Inhibition of angiogenesis by interleukin-4 gene therapy in rat adjuvant-induced arthritis

Christian S. Haas, M. Asif Amin, Brittany B. Allen, Jeffrey H. Ruth, G. Kenneth Haines, James M. Woods, Alisa E. Koch

Research output: Contribution to journalArticlepeer-review

56 Scopus citations


Objective. Interleukin-4 (IL-4) can modulate neovascularization. In this study, we used a gene therapy approach to investigate the role of IL-4 in angiogenesis in rat adjuvant-induced arthritis (AIA), a model for rheumatoid arthritis. Methods. Rats received an adenovirus producing IL-4 (AxCAIL-4), a control virus without insert, or control vehicle (phosphate buffered saline) intraarticularly before arthritis onset. At peak onset of arthritis, rats were killed. Vascularization was determined in the synovial tissue, and correlations with inflammation were assessed. Ankle homogenates were used in angiogenesis assays in vitro and in vivo, and protein levels of cytokines and growth factors were assessed by enzyme-linked immunosorbont assay. Synovial tissue expression of αv integrins was determined by immunohistochemistry. Results. IL-4 induced a reduction in synovial tissue vessel density, which was paralleled by a decrease in inflammation. AxCAIL-4 joint homogenates significantly (P < 0.05) inhibited both endothelial cell (EC) migration and tube formation in vitro. Similarly, AxCAIL-4 inhibited capillary sprouting in the rat aortic ring assay, and vessel growth in the in vivo Matrigel plug assay. The angiostatic effect occurred despite high levels of vascular endothelial growth factor (VEGF), and was associated with down-regulation of the proangiogenic cytokines IL-18, CXCL16, and CXCL5 and upregulation of the angiogenesis inhibitor endostatin. Of interest, AxCAIL-4 also resulted in decreased EC expression of the αv and β3 integrin chains. Conclusion. In rat AIA, IL-4 reduces synovial tissue vascularization via angiostatic effects, mediates inhibition of angiogenesis via an association with altered pro- and antiangiogenic cytokines, and may inhibit VEGF-mediated angiogenesis and exert its angiostatic role in part via αvβ3 integrin. This knowledge of the specific angiostatic effects of IL-4 may help optimize target-oriented treatment of inflammatory arthritis.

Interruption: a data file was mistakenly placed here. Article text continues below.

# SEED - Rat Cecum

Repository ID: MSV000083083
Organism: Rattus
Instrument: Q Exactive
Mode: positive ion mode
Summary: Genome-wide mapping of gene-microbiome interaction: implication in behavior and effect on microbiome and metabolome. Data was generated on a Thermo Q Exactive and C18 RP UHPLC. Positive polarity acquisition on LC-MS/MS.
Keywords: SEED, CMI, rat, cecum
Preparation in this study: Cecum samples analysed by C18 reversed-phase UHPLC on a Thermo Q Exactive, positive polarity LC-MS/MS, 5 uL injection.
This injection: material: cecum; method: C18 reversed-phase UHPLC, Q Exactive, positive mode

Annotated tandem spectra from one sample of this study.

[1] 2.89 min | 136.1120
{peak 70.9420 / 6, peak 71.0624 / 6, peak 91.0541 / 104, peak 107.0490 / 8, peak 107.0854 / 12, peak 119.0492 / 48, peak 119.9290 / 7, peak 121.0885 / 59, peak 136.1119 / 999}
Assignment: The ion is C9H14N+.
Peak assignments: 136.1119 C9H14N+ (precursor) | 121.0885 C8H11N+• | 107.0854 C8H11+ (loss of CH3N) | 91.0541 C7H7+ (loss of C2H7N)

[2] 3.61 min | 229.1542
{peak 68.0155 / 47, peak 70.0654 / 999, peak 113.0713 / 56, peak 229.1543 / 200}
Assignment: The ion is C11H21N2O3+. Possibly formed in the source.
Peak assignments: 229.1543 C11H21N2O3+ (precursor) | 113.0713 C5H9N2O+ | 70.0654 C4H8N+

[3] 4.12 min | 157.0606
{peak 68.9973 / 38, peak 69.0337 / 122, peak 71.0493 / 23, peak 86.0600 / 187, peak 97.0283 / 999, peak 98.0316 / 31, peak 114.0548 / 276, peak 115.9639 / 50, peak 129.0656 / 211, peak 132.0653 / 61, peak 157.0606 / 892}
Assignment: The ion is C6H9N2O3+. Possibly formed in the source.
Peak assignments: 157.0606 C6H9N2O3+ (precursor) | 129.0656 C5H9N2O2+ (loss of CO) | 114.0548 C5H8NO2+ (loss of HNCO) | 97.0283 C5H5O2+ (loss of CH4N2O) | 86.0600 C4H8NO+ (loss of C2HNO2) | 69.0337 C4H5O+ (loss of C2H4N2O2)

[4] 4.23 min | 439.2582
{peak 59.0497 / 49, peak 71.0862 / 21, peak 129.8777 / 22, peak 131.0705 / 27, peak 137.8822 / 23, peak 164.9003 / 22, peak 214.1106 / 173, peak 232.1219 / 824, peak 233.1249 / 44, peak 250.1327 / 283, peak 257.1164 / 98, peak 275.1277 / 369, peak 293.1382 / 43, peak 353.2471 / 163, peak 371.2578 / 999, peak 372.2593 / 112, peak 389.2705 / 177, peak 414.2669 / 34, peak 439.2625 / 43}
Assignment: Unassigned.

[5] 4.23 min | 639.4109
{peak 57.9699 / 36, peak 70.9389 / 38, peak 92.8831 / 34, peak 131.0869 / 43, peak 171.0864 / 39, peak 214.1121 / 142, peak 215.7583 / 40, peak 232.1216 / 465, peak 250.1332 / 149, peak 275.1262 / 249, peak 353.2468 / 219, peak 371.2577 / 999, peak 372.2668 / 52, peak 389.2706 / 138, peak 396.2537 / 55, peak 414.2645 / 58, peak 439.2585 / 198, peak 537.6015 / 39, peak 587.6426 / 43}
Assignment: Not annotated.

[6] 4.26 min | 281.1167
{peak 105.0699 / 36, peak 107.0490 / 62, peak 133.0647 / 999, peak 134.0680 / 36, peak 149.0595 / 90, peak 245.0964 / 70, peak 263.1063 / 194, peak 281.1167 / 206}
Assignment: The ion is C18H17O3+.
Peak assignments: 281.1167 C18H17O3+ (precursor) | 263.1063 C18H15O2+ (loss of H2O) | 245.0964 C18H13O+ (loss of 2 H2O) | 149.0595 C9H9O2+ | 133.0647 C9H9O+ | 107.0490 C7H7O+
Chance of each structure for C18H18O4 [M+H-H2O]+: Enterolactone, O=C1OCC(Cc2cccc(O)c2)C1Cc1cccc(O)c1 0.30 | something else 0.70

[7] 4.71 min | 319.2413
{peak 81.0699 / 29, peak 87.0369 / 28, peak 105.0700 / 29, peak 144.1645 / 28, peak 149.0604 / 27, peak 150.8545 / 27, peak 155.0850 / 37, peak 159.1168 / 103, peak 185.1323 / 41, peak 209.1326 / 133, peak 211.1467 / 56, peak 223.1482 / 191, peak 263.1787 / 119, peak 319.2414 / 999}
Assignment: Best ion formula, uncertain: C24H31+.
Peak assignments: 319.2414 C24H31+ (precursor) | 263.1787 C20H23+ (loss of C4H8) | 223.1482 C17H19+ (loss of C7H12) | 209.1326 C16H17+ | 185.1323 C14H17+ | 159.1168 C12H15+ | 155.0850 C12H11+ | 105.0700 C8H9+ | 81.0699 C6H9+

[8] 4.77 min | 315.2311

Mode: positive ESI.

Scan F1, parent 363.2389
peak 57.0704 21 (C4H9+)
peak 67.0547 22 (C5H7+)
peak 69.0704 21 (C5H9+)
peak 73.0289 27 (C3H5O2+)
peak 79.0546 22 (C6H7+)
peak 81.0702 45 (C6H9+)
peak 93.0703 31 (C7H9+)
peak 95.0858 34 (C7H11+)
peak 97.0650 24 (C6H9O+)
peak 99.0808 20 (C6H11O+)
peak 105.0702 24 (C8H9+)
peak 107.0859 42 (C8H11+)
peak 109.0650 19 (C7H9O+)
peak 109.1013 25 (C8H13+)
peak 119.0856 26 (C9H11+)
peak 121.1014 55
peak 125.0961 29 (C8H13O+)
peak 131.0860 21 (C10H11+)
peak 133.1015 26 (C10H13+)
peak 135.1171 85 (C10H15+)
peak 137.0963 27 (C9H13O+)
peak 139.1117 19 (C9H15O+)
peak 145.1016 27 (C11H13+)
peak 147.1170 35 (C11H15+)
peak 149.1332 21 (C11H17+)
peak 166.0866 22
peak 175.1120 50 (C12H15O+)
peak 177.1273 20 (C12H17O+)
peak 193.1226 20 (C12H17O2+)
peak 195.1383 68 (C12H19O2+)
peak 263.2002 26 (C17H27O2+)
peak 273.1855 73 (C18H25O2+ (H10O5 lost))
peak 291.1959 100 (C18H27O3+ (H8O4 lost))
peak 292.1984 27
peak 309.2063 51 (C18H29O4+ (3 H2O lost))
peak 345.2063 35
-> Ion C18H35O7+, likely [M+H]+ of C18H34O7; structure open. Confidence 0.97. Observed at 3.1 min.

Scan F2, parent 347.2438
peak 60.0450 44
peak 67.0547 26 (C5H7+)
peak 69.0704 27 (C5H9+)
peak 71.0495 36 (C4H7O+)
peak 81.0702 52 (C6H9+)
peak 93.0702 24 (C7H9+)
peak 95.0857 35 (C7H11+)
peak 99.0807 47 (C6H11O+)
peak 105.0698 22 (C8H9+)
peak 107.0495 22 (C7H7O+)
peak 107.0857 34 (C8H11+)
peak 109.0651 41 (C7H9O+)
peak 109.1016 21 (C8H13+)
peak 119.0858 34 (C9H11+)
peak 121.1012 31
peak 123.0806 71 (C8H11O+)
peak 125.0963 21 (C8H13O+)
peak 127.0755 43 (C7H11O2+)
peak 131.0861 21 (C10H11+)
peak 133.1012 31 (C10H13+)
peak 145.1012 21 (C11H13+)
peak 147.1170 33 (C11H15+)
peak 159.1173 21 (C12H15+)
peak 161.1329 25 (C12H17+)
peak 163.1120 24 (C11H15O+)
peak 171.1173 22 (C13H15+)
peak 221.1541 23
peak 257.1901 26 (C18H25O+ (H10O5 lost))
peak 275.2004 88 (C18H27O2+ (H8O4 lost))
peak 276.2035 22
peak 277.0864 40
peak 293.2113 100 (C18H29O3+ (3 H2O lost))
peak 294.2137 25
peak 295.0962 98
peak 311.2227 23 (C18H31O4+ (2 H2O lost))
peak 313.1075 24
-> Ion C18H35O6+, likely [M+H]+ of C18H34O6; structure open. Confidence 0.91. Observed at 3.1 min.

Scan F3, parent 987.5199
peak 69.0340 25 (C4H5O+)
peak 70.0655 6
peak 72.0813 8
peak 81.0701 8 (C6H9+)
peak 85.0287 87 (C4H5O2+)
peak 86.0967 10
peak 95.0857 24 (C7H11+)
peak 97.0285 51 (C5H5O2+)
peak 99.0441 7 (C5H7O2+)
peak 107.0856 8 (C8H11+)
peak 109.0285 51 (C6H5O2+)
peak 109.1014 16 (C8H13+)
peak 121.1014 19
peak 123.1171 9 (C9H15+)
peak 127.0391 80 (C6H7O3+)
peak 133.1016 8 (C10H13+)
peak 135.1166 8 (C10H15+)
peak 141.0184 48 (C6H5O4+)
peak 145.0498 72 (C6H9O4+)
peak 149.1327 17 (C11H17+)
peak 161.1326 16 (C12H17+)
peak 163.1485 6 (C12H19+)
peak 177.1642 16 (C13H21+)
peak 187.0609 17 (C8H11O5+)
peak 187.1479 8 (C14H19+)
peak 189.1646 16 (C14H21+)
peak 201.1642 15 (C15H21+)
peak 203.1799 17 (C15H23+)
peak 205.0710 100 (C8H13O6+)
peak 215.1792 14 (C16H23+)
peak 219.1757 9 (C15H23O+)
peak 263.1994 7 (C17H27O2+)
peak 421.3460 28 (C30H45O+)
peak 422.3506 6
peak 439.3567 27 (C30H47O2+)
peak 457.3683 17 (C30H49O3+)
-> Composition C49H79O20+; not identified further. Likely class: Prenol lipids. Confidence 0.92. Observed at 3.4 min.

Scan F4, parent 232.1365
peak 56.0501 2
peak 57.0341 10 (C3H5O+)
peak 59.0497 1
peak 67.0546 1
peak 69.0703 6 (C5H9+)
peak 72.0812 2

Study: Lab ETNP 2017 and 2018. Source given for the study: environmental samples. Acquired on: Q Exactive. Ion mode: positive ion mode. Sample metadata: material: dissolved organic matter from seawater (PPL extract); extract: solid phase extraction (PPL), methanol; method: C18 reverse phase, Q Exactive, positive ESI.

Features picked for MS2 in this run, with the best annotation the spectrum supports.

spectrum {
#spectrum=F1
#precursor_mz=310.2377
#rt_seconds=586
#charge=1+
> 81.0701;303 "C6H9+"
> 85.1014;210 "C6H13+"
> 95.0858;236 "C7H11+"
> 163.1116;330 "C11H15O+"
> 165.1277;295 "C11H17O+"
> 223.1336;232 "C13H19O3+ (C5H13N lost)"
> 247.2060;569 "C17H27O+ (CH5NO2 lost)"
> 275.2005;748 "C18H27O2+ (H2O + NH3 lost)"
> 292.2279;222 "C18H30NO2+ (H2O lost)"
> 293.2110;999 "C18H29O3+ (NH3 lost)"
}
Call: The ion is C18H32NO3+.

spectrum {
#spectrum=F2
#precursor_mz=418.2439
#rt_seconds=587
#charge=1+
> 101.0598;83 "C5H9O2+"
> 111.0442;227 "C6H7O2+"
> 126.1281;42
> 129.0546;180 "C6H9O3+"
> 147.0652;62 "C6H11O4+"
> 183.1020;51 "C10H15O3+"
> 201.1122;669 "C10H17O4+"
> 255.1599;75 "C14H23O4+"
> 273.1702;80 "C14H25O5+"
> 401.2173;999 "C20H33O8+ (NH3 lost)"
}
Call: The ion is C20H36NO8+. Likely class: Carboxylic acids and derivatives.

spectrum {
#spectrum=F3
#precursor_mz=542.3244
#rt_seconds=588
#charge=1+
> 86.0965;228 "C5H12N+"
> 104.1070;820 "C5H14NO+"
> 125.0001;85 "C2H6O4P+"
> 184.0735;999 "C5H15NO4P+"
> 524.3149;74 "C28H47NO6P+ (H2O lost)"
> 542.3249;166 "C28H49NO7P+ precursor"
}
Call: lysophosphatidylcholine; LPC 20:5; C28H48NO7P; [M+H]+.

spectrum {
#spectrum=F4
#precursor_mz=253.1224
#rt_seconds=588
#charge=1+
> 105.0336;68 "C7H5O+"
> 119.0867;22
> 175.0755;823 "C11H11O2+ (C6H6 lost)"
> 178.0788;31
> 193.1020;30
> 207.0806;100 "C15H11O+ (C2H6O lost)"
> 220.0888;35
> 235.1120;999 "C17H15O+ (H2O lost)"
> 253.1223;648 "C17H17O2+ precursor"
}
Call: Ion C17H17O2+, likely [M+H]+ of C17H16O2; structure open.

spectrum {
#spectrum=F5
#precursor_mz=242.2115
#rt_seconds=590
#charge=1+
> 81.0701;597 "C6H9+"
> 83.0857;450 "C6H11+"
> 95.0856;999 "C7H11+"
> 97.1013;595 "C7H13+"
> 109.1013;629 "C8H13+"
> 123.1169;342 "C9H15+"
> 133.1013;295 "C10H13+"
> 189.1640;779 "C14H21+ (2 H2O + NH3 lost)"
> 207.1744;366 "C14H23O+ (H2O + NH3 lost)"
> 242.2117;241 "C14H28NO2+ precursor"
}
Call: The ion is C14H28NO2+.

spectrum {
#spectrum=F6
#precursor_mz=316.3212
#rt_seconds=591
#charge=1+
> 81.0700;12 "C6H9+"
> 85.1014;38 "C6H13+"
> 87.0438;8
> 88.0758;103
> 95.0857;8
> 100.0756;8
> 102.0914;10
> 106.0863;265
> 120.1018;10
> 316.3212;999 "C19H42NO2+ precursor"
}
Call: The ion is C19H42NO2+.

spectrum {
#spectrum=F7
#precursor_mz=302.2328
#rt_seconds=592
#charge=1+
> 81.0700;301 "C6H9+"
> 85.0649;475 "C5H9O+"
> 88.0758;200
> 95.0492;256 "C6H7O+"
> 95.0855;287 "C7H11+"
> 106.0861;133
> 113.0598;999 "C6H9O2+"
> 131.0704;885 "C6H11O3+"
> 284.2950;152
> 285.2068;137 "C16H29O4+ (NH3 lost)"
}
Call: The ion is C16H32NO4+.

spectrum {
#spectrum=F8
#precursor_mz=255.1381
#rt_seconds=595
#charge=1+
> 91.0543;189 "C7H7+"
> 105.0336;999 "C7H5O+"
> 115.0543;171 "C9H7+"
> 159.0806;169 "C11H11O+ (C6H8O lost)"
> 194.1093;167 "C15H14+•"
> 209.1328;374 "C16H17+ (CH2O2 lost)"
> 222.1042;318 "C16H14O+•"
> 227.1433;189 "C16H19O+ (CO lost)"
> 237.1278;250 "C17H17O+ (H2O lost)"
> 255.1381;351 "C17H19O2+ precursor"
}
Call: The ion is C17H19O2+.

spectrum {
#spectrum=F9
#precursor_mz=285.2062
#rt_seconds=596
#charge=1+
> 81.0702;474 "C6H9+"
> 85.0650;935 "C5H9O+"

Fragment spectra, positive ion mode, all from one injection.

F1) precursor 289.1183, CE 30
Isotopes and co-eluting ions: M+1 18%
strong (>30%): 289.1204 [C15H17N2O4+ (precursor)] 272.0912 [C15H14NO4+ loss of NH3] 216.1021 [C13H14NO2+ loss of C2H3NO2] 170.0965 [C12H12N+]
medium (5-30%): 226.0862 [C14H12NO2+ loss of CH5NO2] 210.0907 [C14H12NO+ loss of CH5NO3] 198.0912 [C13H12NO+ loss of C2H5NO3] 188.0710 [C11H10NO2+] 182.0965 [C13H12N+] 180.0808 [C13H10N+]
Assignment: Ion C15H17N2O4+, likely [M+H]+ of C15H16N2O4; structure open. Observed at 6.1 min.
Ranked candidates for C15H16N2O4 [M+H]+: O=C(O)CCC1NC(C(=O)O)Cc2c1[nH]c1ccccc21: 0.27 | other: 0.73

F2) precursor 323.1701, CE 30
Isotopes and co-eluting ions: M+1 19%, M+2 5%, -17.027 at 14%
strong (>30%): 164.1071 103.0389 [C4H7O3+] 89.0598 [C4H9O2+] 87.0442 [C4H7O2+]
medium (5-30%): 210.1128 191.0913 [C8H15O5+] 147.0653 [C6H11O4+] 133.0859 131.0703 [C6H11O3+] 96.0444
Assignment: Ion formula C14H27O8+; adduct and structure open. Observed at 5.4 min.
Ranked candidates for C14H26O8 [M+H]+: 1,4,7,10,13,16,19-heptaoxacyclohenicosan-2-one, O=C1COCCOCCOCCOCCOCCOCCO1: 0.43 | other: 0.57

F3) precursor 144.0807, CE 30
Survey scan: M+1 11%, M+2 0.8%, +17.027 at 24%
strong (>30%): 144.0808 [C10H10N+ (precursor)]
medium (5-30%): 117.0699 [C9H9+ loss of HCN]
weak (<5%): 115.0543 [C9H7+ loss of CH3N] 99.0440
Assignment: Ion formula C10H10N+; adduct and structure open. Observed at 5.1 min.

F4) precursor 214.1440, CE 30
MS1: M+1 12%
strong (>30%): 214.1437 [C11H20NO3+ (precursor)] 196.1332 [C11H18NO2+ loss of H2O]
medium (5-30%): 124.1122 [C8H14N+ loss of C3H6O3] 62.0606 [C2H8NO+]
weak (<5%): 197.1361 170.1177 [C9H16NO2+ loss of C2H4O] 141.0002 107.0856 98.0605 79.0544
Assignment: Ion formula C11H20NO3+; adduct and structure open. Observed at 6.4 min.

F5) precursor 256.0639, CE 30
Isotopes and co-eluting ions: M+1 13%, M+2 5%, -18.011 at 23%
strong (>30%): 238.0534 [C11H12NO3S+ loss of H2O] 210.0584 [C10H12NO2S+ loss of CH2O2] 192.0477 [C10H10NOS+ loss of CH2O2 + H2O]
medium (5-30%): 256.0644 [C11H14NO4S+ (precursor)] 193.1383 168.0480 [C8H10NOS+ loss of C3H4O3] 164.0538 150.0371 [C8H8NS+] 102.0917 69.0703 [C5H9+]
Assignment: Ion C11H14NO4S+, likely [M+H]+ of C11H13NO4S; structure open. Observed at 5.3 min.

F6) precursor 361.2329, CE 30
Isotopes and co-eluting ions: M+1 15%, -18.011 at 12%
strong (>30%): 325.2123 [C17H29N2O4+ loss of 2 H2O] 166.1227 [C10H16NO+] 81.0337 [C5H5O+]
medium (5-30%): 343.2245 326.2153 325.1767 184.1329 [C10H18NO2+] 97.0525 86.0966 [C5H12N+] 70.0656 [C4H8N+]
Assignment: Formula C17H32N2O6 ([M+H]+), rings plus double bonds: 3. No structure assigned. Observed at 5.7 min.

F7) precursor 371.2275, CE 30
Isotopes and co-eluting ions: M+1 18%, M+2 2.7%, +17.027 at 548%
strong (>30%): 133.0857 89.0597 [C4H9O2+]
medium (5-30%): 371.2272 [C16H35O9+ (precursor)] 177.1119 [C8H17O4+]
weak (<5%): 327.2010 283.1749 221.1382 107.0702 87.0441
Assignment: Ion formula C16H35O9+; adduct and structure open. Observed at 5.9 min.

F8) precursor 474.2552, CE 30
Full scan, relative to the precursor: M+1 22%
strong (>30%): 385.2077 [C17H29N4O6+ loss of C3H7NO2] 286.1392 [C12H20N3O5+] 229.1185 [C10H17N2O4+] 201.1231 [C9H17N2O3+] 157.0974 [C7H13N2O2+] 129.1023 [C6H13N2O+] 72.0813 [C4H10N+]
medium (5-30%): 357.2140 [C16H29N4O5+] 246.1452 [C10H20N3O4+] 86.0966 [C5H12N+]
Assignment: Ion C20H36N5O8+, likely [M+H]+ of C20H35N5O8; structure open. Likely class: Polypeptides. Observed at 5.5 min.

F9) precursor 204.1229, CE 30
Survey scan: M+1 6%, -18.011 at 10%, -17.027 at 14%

Original languageEnglish
Pages (from-to)2402-2414
Number of pages13
JournalArthritis and Rheumatism
Issue number8
StatePublished - Aug 2006
Externally publishedYes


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